Turbotodd

Ruminations on IT, the digital media, and some golf thrown in for good measure.

IBM Industry Summit: Ginny Rometty On The Business Evolution Towards A Smarter Planet Agenda

with 4 comments

At the kickoff sesion of this morning’s IBM Industry Summit, IBM senior vice president of sales, marketing and strategy, Ginny Rometty, articulated a vision for organizations around the globe on how they could practically execute against the smarter planet agenda.

IBM Senior Vice President Ginny Rometty guides the IBM Industry Summit audience as to how companies can navigate their way to smarter business in the "new normal."

But first, she helped to rearticulate the problem statement through an example many may have already forgotten, the rice shortage crisis from early 2008.

Rometty explained she was traveling in Asia, and befuddled that in this day and age there would be a run on rice.

Once back at her office, she polled several colleagues from IBM Asia, and asked them what they thought was the cause of the shortage: Market speculation, climate change, growing demographics, what? In truth, it was all these things, but the “system of systems” had been overrun by its own complexity.

And ironically, a report released over a year later from the U.S. Dept. of Agriculture stated that 2007-08 had been a record crop for rice!

Too much complexity, indeed.

There were huge inefficiencies in the vast distribution and supply chain system for rice, and not unlike the global financial crisis, it was those inefficiencies and interconnectedness that led to the rice riots to occur in the midst of the greatest rice crop in years.

With that as the backdrop, and the problem statement established, Rometty then began to explain what organizations around the globe must do if they wish to embrace the complexity of such “systems of systems,” and start to capitalize on the new opportunities they present.

Because this one example was emblematic of broader, but common challenges facing the world: All the systems that govern our businesses are really interconnected.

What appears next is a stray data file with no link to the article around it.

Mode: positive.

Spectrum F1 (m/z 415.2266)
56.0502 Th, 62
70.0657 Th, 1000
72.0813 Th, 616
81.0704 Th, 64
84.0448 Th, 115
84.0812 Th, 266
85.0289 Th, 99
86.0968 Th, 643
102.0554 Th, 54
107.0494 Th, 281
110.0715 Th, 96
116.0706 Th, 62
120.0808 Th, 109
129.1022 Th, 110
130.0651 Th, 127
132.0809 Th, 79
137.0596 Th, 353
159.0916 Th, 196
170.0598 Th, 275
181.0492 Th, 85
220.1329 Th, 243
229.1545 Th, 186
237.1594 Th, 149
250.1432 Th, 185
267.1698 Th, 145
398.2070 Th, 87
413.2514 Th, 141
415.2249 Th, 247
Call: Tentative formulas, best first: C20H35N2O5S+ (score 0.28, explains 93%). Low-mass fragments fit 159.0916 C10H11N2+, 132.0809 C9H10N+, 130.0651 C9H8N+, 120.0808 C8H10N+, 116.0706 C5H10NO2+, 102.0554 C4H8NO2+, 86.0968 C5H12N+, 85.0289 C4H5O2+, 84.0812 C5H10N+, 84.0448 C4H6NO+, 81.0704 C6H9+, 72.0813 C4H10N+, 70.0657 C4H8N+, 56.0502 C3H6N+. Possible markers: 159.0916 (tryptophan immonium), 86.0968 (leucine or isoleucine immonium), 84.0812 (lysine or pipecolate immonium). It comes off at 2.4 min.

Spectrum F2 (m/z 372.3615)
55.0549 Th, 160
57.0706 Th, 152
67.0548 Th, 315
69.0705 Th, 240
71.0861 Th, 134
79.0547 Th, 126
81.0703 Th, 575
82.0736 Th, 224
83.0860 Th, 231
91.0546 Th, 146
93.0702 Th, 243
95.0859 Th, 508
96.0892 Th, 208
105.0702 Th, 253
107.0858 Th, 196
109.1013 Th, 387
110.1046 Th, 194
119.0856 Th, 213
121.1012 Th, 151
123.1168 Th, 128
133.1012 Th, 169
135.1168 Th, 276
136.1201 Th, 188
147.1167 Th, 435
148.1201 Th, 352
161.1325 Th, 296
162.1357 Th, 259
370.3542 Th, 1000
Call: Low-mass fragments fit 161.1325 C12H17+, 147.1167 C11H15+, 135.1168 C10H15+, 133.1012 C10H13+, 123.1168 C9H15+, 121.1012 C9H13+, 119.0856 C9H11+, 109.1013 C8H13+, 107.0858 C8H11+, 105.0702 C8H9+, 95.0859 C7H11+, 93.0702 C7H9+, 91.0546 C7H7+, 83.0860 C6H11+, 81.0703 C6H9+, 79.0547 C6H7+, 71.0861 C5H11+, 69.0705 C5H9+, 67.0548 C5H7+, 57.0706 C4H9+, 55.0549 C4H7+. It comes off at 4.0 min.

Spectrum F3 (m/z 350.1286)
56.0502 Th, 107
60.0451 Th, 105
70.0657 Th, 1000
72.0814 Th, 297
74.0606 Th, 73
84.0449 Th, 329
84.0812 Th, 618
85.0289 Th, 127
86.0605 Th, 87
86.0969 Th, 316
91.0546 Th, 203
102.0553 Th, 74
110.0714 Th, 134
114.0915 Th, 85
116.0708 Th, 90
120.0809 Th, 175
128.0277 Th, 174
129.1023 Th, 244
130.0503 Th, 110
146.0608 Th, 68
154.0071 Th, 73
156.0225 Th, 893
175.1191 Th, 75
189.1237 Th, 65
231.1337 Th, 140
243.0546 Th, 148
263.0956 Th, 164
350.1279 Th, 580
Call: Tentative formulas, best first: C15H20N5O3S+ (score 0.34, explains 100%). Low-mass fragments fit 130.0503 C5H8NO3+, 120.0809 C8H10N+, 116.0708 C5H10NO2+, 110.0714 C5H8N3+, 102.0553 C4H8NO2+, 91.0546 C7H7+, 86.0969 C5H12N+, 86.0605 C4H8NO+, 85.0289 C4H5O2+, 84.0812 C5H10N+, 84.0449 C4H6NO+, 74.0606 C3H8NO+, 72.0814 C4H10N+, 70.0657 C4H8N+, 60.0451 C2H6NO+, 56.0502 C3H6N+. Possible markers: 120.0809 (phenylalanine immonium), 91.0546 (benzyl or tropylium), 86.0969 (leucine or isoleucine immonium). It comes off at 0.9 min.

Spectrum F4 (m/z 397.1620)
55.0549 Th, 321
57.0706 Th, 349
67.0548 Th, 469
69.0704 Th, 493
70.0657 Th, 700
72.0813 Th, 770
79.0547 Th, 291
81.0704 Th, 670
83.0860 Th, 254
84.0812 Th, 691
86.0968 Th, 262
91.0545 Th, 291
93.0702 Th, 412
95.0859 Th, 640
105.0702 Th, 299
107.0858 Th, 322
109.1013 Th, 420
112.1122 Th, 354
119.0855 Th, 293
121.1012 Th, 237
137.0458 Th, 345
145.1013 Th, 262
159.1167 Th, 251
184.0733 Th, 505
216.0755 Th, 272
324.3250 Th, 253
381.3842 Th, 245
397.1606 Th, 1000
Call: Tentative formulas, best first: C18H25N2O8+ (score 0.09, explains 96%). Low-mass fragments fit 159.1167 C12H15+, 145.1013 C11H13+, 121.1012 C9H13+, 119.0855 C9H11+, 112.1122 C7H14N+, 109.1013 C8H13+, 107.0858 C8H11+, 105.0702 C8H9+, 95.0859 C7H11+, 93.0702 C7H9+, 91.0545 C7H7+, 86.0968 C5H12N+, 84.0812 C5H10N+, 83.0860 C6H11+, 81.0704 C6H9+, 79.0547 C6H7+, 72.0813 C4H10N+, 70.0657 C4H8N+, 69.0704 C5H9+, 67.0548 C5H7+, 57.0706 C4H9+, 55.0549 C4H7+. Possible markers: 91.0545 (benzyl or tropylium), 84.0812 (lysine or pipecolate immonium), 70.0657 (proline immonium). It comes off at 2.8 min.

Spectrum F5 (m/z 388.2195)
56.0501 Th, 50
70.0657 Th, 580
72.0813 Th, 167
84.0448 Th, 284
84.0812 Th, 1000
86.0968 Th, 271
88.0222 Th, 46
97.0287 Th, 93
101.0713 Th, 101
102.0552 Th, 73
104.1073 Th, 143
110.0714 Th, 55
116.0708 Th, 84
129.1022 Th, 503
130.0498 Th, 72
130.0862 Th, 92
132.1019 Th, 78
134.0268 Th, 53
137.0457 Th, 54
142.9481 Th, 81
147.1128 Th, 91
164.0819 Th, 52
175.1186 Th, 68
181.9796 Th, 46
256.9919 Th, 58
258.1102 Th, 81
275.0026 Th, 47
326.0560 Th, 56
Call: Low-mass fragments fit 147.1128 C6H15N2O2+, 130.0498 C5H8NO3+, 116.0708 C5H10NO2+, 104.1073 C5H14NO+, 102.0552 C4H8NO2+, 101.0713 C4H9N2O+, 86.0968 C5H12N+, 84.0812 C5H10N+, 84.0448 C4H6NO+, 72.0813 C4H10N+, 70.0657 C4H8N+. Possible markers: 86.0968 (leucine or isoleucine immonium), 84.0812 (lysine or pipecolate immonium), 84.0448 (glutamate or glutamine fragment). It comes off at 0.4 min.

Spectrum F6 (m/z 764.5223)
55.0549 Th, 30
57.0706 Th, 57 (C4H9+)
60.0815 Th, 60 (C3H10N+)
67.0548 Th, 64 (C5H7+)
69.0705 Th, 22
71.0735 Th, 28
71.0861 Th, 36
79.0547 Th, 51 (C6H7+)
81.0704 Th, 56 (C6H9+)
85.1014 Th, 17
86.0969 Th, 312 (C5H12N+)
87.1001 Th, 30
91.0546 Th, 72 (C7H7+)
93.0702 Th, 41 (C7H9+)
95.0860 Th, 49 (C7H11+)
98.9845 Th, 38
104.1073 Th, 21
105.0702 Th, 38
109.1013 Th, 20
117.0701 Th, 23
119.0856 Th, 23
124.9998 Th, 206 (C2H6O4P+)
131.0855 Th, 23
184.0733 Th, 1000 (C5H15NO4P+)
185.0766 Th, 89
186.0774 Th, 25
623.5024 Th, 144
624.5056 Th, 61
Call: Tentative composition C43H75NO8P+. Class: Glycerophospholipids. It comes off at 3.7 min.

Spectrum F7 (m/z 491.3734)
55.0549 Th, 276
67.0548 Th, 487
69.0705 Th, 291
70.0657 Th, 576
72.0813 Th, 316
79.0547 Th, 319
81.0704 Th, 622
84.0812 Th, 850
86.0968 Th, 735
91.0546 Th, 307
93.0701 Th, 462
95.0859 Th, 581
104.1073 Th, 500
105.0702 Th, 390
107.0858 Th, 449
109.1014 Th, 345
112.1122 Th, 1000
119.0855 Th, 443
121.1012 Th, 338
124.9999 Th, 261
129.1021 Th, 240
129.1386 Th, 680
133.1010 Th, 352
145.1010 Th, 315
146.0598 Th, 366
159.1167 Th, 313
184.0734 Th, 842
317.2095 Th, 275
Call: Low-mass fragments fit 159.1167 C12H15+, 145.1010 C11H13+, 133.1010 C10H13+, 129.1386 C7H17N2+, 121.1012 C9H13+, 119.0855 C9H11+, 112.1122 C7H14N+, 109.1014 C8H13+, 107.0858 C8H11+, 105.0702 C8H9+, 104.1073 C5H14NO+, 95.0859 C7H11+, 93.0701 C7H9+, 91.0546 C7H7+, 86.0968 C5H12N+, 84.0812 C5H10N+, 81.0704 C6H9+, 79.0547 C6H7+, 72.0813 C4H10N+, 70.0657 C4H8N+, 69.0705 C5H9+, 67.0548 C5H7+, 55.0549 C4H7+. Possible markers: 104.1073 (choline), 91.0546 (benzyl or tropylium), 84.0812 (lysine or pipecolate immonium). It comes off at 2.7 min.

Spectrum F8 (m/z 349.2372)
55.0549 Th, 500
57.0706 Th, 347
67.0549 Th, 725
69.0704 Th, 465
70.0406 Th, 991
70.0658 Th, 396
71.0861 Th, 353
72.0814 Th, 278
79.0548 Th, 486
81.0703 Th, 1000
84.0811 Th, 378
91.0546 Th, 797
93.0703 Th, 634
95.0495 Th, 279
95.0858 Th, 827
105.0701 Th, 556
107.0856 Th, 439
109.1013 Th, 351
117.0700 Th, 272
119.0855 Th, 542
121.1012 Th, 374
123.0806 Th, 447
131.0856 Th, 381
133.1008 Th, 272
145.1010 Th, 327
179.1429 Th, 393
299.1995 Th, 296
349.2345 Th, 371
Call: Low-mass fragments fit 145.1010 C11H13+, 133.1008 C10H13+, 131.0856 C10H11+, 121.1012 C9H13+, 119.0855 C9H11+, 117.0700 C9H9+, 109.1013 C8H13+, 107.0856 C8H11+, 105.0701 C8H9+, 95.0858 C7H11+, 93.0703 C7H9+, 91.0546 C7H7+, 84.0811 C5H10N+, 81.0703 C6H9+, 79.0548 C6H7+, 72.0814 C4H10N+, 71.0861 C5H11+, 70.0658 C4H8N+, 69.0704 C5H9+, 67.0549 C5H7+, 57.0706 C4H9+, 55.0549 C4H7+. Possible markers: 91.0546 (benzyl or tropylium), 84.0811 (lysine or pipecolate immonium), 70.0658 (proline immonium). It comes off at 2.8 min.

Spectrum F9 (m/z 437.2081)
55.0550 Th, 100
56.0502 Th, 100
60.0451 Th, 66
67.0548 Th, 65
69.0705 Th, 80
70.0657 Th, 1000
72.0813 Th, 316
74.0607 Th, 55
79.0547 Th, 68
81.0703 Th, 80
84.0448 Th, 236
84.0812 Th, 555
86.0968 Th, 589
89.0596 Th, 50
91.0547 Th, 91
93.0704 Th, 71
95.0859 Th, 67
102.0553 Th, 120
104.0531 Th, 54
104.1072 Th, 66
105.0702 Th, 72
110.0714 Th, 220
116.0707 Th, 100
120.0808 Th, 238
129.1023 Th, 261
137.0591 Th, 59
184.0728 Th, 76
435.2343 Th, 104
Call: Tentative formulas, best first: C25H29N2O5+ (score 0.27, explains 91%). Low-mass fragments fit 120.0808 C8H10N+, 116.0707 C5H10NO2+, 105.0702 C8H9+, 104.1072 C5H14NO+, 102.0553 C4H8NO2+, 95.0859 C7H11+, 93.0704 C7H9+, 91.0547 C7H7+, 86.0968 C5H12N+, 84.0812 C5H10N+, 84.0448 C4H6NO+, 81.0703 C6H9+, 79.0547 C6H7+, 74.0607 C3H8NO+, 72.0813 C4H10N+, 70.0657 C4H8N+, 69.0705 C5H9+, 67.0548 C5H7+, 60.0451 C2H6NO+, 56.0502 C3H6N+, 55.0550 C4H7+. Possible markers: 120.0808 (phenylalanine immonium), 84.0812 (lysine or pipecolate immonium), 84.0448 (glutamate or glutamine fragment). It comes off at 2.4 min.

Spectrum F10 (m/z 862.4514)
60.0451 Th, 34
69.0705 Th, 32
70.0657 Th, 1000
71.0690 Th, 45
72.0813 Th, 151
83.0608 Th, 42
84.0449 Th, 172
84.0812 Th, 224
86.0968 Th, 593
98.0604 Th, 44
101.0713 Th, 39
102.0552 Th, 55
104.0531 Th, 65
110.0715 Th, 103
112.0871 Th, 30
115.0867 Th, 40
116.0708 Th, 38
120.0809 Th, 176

Also, companies everywhere have started to realize the increasing costs of their longstanding inefficiencies.

Which leads to the third understanding: We have to change. This is clearly not sustainable.

Rometty mentioned a study which revealed that since the global crisis hit, one-third of all CEOs have been replaced (Monster.com, anybody?)

To respond (and keep their jobs), CEOs must start to focus their energy on productivity and structural change, continued Rometty.

“You’re going to either take a market, or make a market.”

Therein lies the promise and the aspiration of a smarter planet. It really is a new way of thinking about your business and its opportunity in the world.

So how as a business do I get started on this concept of a smarter industry, Rometty asked?

Rometty answered the question by outlining the fact that IBM has done over 600 engagements around the globe, and half were done with partners like those in the room here in Barcelona.

Rometty then fully hit her stride and outlined for the CEOs and partners gathered in the room the three general phases people go through as they move towards a smarter business:

  1. Instrument to Manage
  2. Integrate to Innovate
  3. Optimize to Transform

The first step is simple: Understand the performance of your business by instrumentation.

You can’t know how fast you’re driving if your car doesn’t have a speedometer.

That’s why IBM has related this idea of embedded technology (RFID, sensor data, etc.)  To bridge the digital and analog world, we have to instrument, measure, and then manage it.

As an example, Rometty mentioned a Vietnamese seafood company which uses RFID sensors to monitor, from trawler to market, its fish catches to ensure quality control, manage inventory, and prove the premium value of its catch.

Second, companies must integrate to innovate. Organizations must be willing to evolve and adapt horizontally, across all their systems and structures, so that they can then be prepared to apply business analytics more effectively.

Rometty mentioned Toyota, which built an industrial waste efficiency project that the company spun off as a separate business unit, Ecomanage Network Corporation, to help other manufacturers facing the same waste management challenges.